The film is a documentary on Pena's trip to Tuva, to participate in a contest of Tuvan throatsinging. I'll leave you in the dark as to whether he wins or loses. The thing that you'll come away from this film with is a major win: the beauty of two entirely strange cultures, joined by music. Pena's appreciation for the people he encounters is inspiring as well, and the reception he recieves is truly gratifying to watch. But the thing that struck me was that the Tuvan culture, nearly squelched by years of Soviet oppression, survived and was so valued by a blind blues musician from half a world away, and discovered by chance..... and the result is this shining combination of people.
This film is a beautiful and joyous experience, and so much more than a travelogue. It's about how music can unite people whose lives are vastly different.
February 5, 2006
Sick with the flu so I'm going through some DVDs.
Fun with Dick and Jane[/b] - It's good to see Jim Carrey doing a mindless, carefree comedy again. It's not a particularly good movie, but there are still still enough chuckles here for a mildly entertaining evening. I saw this a while back.
[b]Genghis Blues[/b] - Met one of the directors at Sundance who handed me a copy. Turns out he lives in the bay area too. It's a pretty interesting documentary about a blind blues musician who learned the Mongolian art of throat singing from listening to faint signals on the radio. During a concert in the US, he eventually met the Mongolian national champion of throat singing, who was impressed by his skill and invites the American to go to Mongolia to participate in one of their competitions. This was nominated for an Academy Award in the Documentary category in 1999.
[b]Kinsey [/b]- The nature of the subject matter automatically makes this a curious movie.
[b]The Russian Specialist[/b] - Dolph Lundgren wrote and directed this so I was curious. Wasn't really paying attention to it, but it didn't make an impression.
[b]15 [/b]- It's kinda bizarre so you can't help, but watch until the very end.
February 17, 2004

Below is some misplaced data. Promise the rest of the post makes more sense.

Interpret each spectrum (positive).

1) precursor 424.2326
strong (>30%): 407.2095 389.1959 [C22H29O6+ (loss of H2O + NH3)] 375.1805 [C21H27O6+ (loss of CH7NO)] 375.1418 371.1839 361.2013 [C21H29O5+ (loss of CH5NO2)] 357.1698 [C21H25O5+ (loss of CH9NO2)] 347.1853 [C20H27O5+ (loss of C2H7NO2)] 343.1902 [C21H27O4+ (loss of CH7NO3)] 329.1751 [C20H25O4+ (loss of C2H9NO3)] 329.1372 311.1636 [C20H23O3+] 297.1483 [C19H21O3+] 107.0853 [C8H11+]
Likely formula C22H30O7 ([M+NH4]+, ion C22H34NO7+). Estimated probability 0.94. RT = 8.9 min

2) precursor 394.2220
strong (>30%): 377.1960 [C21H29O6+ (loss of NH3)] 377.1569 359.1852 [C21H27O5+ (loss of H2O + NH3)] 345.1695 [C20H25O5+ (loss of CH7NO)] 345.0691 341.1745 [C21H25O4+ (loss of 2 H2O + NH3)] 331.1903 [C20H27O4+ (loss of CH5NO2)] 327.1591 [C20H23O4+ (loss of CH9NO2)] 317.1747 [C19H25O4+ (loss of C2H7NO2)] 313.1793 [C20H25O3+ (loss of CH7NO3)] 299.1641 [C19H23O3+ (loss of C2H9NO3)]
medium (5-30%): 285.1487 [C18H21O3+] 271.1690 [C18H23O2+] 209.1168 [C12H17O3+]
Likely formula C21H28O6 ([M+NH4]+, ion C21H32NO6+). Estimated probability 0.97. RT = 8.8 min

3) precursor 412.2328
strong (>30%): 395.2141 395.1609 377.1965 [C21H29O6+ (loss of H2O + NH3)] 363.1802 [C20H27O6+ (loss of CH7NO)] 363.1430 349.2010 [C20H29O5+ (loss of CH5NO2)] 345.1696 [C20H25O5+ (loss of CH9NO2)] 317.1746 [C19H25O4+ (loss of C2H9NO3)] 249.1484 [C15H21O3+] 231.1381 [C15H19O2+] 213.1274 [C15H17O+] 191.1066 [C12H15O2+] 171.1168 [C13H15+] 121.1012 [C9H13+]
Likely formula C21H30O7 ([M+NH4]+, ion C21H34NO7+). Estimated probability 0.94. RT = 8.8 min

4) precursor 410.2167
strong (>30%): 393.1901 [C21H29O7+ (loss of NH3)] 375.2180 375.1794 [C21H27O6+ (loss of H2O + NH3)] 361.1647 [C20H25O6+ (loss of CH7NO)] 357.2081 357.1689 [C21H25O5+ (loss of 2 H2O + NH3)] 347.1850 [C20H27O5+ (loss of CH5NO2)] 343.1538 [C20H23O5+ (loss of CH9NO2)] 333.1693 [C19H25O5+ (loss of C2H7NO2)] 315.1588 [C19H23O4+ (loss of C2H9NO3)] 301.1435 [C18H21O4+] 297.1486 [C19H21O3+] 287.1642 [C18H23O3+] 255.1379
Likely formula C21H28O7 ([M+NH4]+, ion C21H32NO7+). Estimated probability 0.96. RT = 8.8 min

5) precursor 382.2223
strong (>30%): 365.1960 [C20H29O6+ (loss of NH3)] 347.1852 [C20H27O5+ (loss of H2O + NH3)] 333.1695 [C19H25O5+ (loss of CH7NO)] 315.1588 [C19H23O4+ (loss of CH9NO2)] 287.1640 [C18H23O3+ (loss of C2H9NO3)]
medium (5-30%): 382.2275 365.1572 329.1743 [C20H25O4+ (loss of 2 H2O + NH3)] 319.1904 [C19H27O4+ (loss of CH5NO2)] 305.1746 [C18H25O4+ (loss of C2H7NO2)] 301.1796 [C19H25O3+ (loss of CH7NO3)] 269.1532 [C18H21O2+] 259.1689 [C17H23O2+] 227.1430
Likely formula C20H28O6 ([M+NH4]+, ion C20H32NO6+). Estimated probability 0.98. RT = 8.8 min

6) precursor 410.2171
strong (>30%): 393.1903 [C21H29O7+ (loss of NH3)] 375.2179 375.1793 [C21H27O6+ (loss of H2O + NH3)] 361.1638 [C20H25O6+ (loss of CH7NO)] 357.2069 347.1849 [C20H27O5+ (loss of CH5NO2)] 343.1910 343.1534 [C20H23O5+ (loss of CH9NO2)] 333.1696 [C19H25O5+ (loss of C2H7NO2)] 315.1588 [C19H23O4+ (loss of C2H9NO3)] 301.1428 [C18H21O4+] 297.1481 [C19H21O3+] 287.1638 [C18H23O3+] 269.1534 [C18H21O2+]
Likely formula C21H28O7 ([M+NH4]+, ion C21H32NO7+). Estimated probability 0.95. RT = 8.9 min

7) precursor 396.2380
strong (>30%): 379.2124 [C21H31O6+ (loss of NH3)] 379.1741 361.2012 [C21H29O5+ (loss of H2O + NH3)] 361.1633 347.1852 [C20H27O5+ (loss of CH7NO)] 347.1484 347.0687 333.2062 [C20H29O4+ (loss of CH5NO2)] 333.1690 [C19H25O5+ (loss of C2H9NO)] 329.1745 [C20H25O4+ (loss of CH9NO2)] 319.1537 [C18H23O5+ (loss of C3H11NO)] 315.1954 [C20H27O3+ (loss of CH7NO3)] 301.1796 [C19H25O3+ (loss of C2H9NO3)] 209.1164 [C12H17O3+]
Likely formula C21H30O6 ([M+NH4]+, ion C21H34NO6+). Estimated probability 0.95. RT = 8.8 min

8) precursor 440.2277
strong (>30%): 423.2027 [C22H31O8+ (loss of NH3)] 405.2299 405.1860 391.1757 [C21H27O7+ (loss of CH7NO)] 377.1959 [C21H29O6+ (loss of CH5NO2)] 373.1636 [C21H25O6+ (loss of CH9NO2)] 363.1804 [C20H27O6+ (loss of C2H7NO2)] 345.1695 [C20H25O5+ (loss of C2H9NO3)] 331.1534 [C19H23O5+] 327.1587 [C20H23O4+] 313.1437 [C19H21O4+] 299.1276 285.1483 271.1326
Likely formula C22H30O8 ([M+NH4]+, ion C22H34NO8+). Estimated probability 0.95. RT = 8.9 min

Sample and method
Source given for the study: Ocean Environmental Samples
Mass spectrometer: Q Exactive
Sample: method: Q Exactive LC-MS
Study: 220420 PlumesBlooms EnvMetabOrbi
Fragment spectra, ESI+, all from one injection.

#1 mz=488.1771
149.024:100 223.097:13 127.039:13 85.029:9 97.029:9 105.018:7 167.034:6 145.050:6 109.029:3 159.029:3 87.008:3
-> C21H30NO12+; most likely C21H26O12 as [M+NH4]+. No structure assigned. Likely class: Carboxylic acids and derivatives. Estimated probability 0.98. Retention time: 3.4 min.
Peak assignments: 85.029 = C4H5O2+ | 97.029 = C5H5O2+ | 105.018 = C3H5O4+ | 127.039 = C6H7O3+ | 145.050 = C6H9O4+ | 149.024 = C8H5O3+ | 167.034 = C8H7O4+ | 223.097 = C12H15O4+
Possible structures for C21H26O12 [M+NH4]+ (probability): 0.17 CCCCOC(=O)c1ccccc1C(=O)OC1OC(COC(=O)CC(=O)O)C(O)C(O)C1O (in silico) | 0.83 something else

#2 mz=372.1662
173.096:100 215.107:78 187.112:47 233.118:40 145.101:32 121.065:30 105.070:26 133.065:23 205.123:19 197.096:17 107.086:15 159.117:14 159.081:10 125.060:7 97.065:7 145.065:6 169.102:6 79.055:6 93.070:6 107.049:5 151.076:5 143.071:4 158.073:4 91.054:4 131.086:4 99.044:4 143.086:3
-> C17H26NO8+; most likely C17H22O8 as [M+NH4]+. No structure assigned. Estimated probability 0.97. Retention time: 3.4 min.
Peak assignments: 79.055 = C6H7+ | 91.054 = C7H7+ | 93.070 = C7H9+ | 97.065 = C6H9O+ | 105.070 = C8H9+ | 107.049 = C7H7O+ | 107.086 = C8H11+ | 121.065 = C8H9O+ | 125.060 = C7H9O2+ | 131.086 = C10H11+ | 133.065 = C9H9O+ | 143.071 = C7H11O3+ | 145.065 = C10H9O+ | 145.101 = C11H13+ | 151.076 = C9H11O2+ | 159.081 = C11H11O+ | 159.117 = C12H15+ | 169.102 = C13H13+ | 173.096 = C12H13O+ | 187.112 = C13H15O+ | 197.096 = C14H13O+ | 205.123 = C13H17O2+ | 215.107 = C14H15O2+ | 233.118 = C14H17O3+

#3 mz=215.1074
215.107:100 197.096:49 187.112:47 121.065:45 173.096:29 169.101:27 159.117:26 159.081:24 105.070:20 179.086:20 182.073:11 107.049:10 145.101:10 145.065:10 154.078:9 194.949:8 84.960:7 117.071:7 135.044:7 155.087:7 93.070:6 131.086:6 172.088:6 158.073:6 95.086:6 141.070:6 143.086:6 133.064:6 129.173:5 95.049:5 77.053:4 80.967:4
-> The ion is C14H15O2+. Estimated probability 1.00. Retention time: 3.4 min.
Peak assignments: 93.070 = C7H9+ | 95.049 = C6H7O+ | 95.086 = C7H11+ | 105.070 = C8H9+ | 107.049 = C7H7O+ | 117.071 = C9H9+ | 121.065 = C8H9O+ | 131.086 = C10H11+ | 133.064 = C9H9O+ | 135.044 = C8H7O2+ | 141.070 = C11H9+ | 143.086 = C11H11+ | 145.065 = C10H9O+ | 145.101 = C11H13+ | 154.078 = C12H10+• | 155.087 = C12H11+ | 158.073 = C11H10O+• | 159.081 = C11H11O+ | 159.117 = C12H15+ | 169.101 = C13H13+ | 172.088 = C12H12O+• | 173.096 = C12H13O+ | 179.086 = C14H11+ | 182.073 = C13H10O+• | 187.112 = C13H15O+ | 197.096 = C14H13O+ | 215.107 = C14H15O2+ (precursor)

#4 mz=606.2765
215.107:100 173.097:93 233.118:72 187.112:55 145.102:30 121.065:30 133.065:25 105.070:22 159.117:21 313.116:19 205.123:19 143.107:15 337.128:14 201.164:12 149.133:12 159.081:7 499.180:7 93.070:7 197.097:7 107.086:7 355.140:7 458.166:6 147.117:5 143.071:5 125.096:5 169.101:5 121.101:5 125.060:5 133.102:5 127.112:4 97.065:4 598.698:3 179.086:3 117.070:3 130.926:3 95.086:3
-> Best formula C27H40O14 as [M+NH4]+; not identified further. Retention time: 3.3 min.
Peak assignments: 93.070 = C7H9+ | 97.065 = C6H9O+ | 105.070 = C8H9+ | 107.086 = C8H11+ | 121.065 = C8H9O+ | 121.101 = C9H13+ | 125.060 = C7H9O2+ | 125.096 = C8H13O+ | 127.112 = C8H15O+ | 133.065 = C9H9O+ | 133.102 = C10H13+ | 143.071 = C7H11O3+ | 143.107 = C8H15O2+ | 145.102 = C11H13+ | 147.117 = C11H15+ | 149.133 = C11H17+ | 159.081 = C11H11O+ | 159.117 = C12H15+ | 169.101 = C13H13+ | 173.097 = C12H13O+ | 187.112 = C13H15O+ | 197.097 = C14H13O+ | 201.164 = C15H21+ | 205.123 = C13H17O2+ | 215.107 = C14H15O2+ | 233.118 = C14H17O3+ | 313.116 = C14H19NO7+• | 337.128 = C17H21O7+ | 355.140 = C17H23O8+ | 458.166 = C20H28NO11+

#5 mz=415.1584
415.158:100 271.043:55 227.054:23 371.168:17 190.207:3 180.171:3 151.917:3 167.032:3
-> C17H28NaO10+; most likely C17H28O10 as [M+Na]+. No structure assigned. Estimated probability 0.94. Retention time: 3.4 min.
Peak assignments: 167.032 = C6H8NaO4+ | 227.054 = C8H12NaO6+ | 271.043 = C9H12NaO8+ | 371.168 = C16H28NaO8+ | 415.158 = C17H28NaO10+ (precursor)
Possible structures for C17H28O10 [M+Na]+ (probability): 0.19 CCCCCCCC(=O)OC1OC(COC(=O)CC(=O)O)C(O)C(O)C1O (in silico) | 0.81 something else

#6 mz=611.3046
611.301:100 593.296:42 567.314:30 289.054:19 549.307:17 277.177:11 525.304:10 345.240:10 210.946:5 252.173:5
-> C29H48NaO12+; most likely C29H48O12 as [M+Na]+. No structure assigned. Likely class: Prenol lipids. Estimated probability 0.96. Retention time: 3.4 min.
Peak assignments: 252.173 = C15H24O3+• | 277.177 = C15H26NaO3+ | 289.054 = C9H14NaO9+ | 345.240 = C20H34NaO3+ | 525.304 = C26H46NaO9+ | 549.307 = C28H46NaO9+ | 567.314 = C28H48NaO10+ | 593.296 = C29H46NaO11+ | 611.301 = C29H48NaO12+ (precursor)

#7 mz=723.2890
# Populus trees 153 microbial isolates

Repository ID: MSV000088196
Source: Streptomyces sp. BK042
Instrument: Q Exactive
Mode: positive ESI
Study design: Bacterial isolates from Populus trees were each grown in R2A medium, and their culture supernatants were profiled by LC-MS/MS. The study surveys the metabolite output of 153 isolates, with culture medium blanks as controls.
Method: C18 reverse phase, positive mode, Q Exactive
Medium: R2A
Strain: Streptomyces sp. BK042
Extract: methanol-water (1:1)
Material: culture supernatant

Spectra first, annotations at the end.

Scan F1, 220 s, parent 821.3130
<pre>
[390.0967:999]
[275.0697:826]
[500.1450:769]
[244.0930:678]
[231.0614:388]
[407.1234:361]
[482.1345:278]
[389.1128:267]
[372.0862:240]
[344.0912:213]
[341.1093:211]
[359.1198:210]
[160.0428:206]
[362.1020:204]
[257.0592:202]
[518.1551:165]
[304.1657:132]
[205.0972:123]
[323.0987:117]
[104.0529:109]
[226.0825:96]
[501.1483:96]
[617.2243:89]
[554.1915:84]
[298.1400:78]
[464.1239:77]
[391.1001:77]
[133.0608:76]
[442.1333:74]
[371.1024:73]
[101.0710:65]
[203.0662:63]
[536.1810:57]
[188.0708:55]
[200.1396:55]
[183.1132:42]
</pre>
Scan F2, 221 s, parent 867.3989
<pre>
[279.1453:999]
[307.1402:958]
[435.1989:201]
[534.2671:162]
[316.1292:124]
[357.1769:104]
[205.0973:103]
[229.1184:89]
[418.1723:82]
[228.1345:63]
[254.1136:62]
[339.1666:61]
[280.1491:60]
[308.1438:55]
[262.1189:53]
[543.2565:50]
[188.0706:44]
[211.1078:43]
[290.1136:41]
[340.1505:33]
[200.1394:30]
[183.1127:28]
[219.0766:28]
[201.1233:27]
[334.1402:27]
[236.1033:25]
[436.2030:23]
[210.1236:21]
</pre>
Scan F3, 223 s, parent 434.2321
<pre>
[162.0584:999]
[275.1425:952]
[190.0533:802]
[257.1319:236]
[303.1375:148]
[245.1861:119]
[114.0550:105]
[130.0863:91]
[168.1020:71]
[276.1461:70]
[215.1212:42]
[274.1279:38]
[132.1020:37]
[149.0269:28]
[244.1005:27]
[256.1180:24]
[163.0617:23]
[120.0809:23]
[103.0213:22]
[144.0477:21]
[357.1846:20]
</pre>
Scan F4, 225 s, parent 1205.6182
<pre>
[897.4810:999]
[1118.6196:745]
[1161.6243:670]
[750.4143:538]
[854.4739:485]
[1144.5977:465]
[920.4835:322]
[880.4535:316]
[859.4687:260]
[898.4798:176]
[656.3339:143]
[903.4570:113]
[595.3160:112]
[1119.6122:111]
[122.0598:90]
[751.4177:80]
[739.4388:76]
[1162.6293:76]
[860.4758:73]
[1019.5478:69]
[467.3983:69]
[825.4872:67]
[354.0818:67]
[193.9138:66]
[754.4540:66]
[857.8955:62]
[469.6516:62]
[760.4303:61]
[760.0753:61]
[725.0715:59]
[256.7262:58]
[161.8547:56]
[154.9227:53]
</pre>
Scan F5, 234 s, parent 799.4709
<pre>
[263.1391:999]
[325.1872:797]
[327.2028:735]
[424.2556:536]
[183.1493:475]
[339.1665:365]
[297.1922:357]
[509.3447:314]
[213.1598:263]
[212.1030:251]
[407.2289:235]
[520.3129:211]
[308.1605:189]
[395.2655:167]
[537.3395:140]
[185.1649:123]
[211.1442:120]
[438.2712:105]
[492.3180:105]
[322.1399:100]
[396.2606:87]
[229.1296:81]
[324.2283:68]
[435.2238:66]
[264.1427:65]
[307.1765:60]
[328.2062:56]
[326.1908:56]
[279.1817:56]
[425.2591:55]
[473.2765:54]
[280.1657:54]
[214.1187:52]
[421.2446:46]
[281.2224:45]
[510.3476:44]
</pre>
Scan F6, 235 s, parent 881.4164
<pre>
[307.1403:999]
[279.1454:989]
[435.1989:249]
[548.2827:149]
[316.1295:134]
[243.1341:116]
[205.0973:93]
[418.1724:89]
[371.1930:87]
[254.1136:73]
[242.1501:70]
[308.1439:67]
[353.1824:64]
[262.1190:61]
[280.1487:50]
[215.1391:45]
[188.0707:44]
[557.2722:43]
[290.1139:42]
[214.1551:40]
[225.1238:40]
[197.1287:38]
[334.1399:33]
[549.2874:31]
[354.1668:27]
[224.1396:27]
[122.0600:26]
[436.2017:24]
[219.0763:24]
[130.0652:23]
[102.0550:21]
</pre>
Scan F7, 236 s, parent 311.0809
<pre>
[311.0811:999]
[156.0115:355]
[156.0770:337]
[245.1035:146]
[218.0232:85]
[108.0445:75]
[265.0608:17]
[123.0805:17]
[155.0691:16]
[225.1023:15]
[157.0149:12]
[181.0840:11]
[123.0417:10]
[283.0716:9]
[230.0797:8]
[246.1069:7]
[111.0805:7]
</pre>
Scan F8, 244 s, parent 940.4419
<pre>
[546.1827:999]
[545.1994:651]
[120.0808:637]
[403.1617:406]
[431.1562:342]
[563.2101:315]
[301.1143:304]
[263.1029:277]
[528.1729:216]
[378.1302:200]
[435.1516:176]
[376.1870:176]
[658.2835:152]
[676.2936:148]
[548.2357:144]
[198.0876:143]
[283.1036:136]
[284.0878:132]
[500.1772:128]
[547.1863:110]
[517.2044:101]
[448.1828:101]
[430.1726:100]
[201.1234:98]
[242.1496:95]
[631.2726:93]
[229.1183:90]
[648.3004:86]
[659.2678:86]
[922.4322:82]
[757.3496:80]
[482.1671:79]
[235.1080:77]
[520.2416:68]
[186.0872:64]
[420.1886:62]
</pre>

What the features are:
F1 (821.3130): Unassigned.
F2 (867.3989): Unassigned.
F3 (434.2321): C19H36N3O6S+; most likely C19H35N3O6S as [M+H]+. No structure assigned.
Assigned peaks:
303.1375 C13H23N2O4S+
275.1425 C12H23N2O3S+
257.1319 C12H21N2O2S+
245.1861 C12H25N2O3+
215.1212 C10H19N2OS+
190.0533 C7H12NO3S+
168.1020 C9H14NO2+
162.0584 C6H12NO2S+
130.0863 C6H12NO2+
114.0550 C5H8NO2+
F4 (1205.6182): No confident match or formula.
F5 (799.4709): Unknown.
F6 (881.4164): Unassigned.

[size=3]One of the great advantages of documentaries is that what the audience is watching gains a certain resonance by our knowledge that, even though it may be slightly manipulated, what we are watching is true. The old saying "truth is stranger than fiction" certainly came to mind when watching [i]Genghis Blues[/i], a documentary that tells the remarkable story of a man with such a passion for music that he was willing to travel to a remote country on the other side of the world. The film focuses on Paul Pena, a blind San Francisco bluesman who hears a unique and haunting type of singing known as "throat singing" on a shortwave radio and resolves to learn the technique. He discovers that the singing is from a tiny republic called Tuva (which I must admit I had never heard of but is located between Mongolia and Siberia), and eventually masters the style of singing. Remarkably, a Tuvan band comes to San Francisco, and when Paul demonstrates his skills to them backstage, they are amazed and invite him to Tuva. [i]Genghis Blues [/i]is a wonderful, uplifting movie that is not only about the man's passion, but also the wonderful experiences he has in Tuva. Paul is lucky enough to meet a Tuvan named Kongar-ol Ondor, and the documentary shows how the two are able to form a deep bond based on their shared love of throat singing. The movie is inspiring in its message of breaking down social boundaries and sharing experiences...after all, who would believe that a blind American and an elderly Tuvan would ever meet? [i]Genghis Blues [/i]demonstrates that music is the universal language, and we can communicate with anyone on the fundamental level of sound and pitch (Spielberg had a similar message in his movie [i]Close Encounters of the Third Kind[/i]). The film is also rather touching, since Paul clearly uses his joy of singing as a means of escape from his grief over his recently deceased wife. As with all documentaries that succeed, [i]Genghis Blues [/i]never expressly states its themes. It merely tells a remarkable story with a minimum of style to enhance it, and allows us to be moved and inspired by the adventures of an odd but loveable group of people who devote themselves to a little-known art.[/size]